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RIAA seeks lower royalties for music publishers and songwriters

Written by James Delahunty (Google+) @ 10 Dec 2006 15:31 User comments (28)

RIAA seeks lower royalties for music publishers and songwriters The Recording Industry Association of America (RIAA) has put itself on the war path with a huge part of the music industry by seeking that a panel of copyright judges lower the rate its members pay music publishers and songwriters in royalties. The trade group that has filed thousands of lawsuits against file sharers in the United States portrays itself as a protector of artists' livelihood.
The RIAA claims the the current rate is "out of touch with reality" and believes it is time for the government to step in. The rate hasn't been adjusted by government since 1981, leaving the music publishers, songwriters and the labels to strike their own deals. As part of reasoning behind the action, the trade group claims that the music industry has undergone fundamental changes.

"While record companies and music publishers were able to agree on royalty rates during that 25-year period, the assumptions on which those decisions were based have changed beyond recognition," the RIAA said. The group said that during the period of time when piracy was "devastating" the record industry, revenue for music publishers rose with the emergence and success of innovative services such as mobile phone ringtone services.

"Mechanical royalties currently are out of whack with historical and international rates," RIAA executive VP and general counsel Steven Marks said. "We hope the judges will restore the proper balance by reducing the rate and moving to a more flexible percentage rate structure so that record companies can continue to create the sound recordings that drive revenues for music publishers."

The Hollywood Reporter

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28 user comments

110.12.2006 16:25

Wow the RIAA must have alot of legal bills to pay to cut the little man out of money. But i thought the RIAA was tryin to help the artists/ songwriters/ publishers and so on. Looks like the RIAA is cuttin everyone out of the big picture. I guess the RIAA is really out of there mind.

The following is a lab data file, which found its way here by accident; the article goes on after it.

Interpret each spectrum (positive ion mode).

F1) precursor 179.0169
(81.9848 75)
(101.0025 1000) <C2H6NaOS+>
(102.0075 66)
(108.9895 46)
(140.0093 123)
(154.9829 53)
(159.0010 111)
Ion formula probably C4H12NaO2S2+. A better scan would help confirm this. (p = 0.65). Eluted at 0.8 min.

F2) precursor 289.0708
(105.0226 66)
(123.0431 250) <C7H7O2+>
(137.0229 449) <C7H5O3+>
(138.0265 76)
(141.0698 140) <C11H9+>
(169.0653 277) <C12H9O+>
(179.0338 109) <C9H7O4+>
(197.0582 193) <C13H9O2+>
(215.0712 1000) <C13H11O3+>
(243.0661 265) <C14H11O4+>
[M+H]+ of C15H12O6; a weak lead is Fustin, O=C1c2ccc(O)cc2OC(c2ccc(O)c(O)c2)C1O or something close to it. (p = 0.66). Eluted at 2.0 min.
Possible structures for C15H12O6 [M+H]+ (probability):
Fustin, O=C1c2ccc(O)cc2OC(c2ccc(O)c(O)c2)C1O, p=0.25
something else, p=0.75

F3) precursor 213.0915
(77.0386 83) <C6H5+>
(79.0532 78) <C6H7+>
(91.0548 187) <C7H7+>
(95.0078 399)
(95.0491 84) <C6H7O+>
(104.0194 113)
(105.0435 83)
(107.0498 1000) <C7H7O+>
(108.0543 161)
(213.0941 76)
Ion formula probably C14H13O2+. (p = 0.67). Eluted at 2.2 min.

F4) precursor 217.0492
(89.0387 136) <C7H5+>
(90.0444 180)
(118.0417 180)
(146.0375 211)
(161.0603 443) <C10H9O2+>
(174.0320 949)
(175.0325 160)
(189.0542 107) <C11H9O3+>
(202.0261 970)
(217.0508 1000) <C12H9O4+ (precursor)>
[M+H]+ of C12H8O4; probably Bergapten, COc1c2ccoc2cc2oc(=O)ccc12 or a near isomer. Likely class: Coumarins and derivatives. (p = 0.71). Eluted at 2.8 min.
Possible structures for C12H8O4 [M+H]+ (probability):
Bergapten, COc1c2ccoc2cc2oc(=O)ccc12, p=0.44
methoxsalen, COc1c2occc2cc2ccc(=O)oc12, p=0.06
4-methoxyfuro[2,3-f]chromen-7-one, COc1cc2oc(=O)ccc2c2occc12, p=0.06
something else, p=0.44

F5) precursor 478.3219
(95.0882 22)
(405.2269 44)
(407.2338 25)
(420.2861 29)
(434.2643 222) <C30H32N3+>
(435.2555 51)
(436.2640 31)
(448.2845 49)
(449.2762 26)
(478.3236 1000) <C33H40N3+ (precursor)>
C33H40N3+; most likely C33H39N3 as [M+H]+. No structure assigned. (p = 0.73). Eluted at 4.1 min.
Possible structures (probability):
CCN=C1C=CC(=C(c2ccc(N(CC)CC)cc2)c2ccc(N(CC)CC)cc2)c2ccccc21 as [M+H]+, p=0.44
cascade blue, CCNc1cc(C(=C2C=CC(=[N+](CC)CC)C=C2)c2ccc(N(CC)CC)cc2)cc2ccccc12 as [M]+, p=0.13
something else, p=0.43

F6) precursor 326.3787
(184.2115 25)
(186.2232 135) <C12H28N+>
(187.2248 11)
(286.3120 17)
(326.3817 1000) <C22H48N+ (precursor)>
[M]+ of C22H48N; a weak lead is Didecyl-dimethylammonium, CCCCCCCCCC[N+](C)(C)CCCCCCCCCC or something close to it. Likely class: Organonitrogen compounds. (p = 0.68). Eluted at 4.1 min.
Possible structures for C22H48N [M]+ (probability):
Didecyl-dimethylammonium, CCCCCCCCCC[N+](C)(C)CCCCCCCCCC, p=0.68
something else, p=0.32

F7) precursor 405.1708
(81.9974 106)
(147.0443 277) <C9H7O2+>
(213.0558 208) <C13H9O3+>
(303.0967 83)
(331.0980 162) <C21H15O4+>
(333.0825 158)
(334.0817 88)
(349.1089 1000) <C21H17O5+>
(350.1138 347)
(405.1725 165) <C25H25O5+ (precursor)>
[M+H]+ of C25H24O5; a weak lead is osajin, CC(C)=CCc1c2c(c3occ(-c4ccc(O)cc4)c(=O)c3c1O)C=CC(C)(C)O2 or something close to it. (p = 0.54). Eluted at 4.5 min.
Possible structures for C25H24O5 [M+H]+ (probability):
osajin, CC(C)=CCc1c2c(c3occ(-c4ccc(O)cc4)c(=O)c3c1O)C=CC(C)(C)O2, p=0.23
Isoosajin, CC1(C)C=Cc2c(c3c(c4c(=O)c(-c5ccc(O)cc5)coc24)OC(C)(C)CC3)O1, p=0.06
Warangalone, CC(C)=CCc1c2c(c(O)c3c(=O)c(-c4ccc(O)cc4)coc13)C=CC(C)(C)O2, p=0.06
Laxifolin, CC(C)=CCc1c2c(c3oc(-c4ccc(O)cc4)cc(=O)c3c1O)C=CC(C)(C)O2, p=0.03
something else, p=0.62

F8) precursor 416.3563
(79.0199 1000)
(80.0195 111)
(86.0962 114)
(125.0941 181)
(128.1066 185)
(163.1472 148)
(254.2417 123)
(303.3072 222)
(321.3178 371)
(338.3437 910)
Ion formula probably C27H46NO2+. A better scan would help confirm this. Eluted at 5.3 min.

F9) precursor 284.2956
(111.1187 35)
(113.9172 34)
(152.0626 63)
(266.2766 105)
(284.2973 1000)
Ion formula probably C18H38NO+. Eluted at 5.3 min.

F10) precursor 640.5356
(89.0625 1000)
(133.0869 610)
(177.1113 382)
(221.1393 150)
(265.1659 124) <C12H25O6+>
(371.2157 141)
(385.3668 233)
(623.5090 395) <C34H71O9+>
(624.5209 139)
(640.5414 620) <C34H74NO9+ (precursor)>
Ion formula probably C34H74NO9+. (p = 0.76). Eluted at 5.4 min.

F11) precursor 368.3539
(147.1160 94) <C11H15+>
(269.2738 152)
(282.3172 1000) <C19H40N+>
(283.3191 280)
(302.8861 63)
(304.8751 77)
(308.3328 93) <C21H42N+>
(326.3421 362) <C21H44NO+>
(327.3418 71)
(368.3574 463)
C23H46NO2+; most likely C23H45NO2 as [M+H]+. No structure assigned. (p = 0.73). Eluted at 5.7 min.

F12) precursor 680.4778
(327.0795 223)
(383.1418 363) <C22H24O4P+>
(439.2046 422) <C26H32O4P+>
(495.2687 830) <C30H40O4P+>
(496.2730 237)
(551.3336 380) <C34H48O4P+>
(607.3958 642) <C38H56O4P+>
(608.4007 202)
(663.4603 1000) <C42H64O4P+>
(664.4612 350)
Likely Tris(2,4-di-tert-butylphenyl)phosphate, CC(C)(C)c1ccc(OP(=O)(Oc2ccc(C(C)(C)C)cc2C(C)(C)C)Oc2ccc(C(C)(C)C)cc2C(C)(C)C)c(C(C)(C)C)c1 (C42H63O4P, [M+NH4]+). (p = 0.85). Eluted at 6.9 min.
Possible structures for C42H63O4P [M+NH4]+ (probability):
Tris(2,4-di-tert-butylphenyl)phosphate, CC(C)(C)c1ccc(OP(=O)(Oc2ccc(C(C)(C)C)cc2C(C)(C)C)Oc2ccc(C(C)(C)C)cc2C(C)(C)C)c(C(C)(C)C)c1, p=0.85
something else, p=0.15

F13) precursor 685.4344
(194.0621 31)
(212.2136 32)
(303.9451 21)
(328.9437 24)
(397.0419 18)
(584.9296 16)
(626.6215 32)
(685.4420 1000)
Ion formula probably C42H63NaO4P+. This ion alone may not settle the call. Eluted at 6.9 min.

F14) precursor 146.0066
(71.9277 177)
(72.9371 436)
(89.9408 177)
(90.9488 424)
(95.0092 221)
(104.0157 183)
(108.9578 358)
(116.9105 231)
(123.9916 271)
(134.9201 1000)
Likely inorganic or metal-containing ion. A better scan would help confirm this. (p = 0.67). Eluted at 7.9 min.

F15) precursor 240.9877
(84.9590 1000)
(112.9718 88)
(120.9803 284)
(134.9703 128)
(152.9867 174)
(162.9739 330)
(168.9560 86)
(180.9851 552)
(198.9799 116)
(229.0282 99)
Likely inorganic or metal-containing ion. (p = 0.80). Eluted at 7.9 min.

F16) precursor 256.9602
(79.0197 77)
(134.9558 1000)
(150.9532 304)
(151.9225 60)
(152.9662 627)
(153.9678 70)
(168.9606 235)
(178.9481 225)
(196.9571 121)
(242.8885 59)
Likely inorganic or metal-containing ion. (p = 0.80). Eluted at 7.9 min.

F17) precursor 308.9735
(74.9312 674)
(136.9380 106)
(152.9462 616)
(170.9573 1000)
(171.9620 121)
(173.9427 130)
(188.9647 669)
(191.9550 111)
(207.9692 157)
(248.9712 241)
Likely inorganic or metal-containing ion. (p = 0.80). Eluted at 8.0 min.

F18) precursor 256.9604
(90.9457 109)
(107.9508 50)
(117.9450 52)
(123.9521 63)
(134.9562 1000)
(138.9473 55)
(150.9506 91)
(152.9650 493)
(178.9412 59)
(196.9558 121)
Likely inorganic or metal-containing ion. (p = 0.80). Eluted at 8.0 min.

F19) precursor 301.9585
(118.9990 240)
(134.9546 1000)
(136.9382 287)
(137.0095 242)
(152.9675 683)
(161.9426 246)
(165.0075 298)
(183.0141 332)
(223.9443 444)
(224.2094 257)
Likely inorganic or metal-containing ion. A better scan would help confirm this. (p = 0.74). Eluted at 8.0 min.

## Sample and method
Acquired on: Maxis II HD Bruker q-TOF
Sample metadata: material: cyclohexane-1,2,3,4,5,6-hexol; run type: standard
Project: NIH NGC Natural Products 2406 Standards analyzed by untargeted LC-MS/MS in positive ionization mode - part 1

210.12.2006 16:39

Here's an even better idea RIAA, Cut yourself out of the picture, so innocent people stop getting sued AND the artists who actually create the music get paid for what they are doing. I would rather see every cent that i pay towards a cd go to the artist and the few production people that make the cd and its packaging look pretty, rather than the organizations like this and other huge record label companies. Even if this does succeed, i dont think we will see any price cuts on cds or online music like we should if the royalties are cut.. Looks like the RIAA is beginning to show their true colors (like we didnt see what they were up to all along...)

310.12.2006 17:15

:O a reason for artists to hate the RIAA!

410.12.2006 17:44

The Man at work.

510.12.2006 17:54

This is really odd considering the royalties paid to music artists are relatively minute. The only thing in this picture that is "out of touch with reality" is the Recording Industry Association of America.

610.12.2006 19:50

Oh this is going to get good now......I imagine quite a few songwriters are going to tell the RIAA to go f**k themselves. =]

711.12.2006 3:49

Hmmmm ... Maybe the RIAA is trying to pay down the national debt? Let's think about that one for a moment .... Nahhhh .... just f***ing greedy as always.

811.12.2006 5:50

My goodness. Is there anyone left they haven't pissed off? "Waaah... I can't afford my new Benz this month... Waaah..." What a bunch of jerks. I can just see the next one: "We think everyone should have a meter on their car radio and have to pay per song played. The money goes straight to us of course..."

911.12.2006 6:32

That's a load of c-r-a-p.

Originally posted by b18bek9:
But i thought the RIAA was tryin to help the artists/ songwriters/ publishers and so on.
Are you really surprised? I'm not. Everything is piracy to these people. It won't be long before operating a computer is considered piracy. :(
This message has been edited since its posting. Latest edit was made on 11 Dec 2006 @ 6:32

1011.12.2006 6:41

As a further thought .... Wonder how many of the RIAA members / employees actally "PAY" for their media? ;) Maybe we should all start following the 'trails' they leave behind at their ISP's , etc !!!!!! If anyone wants to start this investigation... I'll be among the first to volunteer/help out :)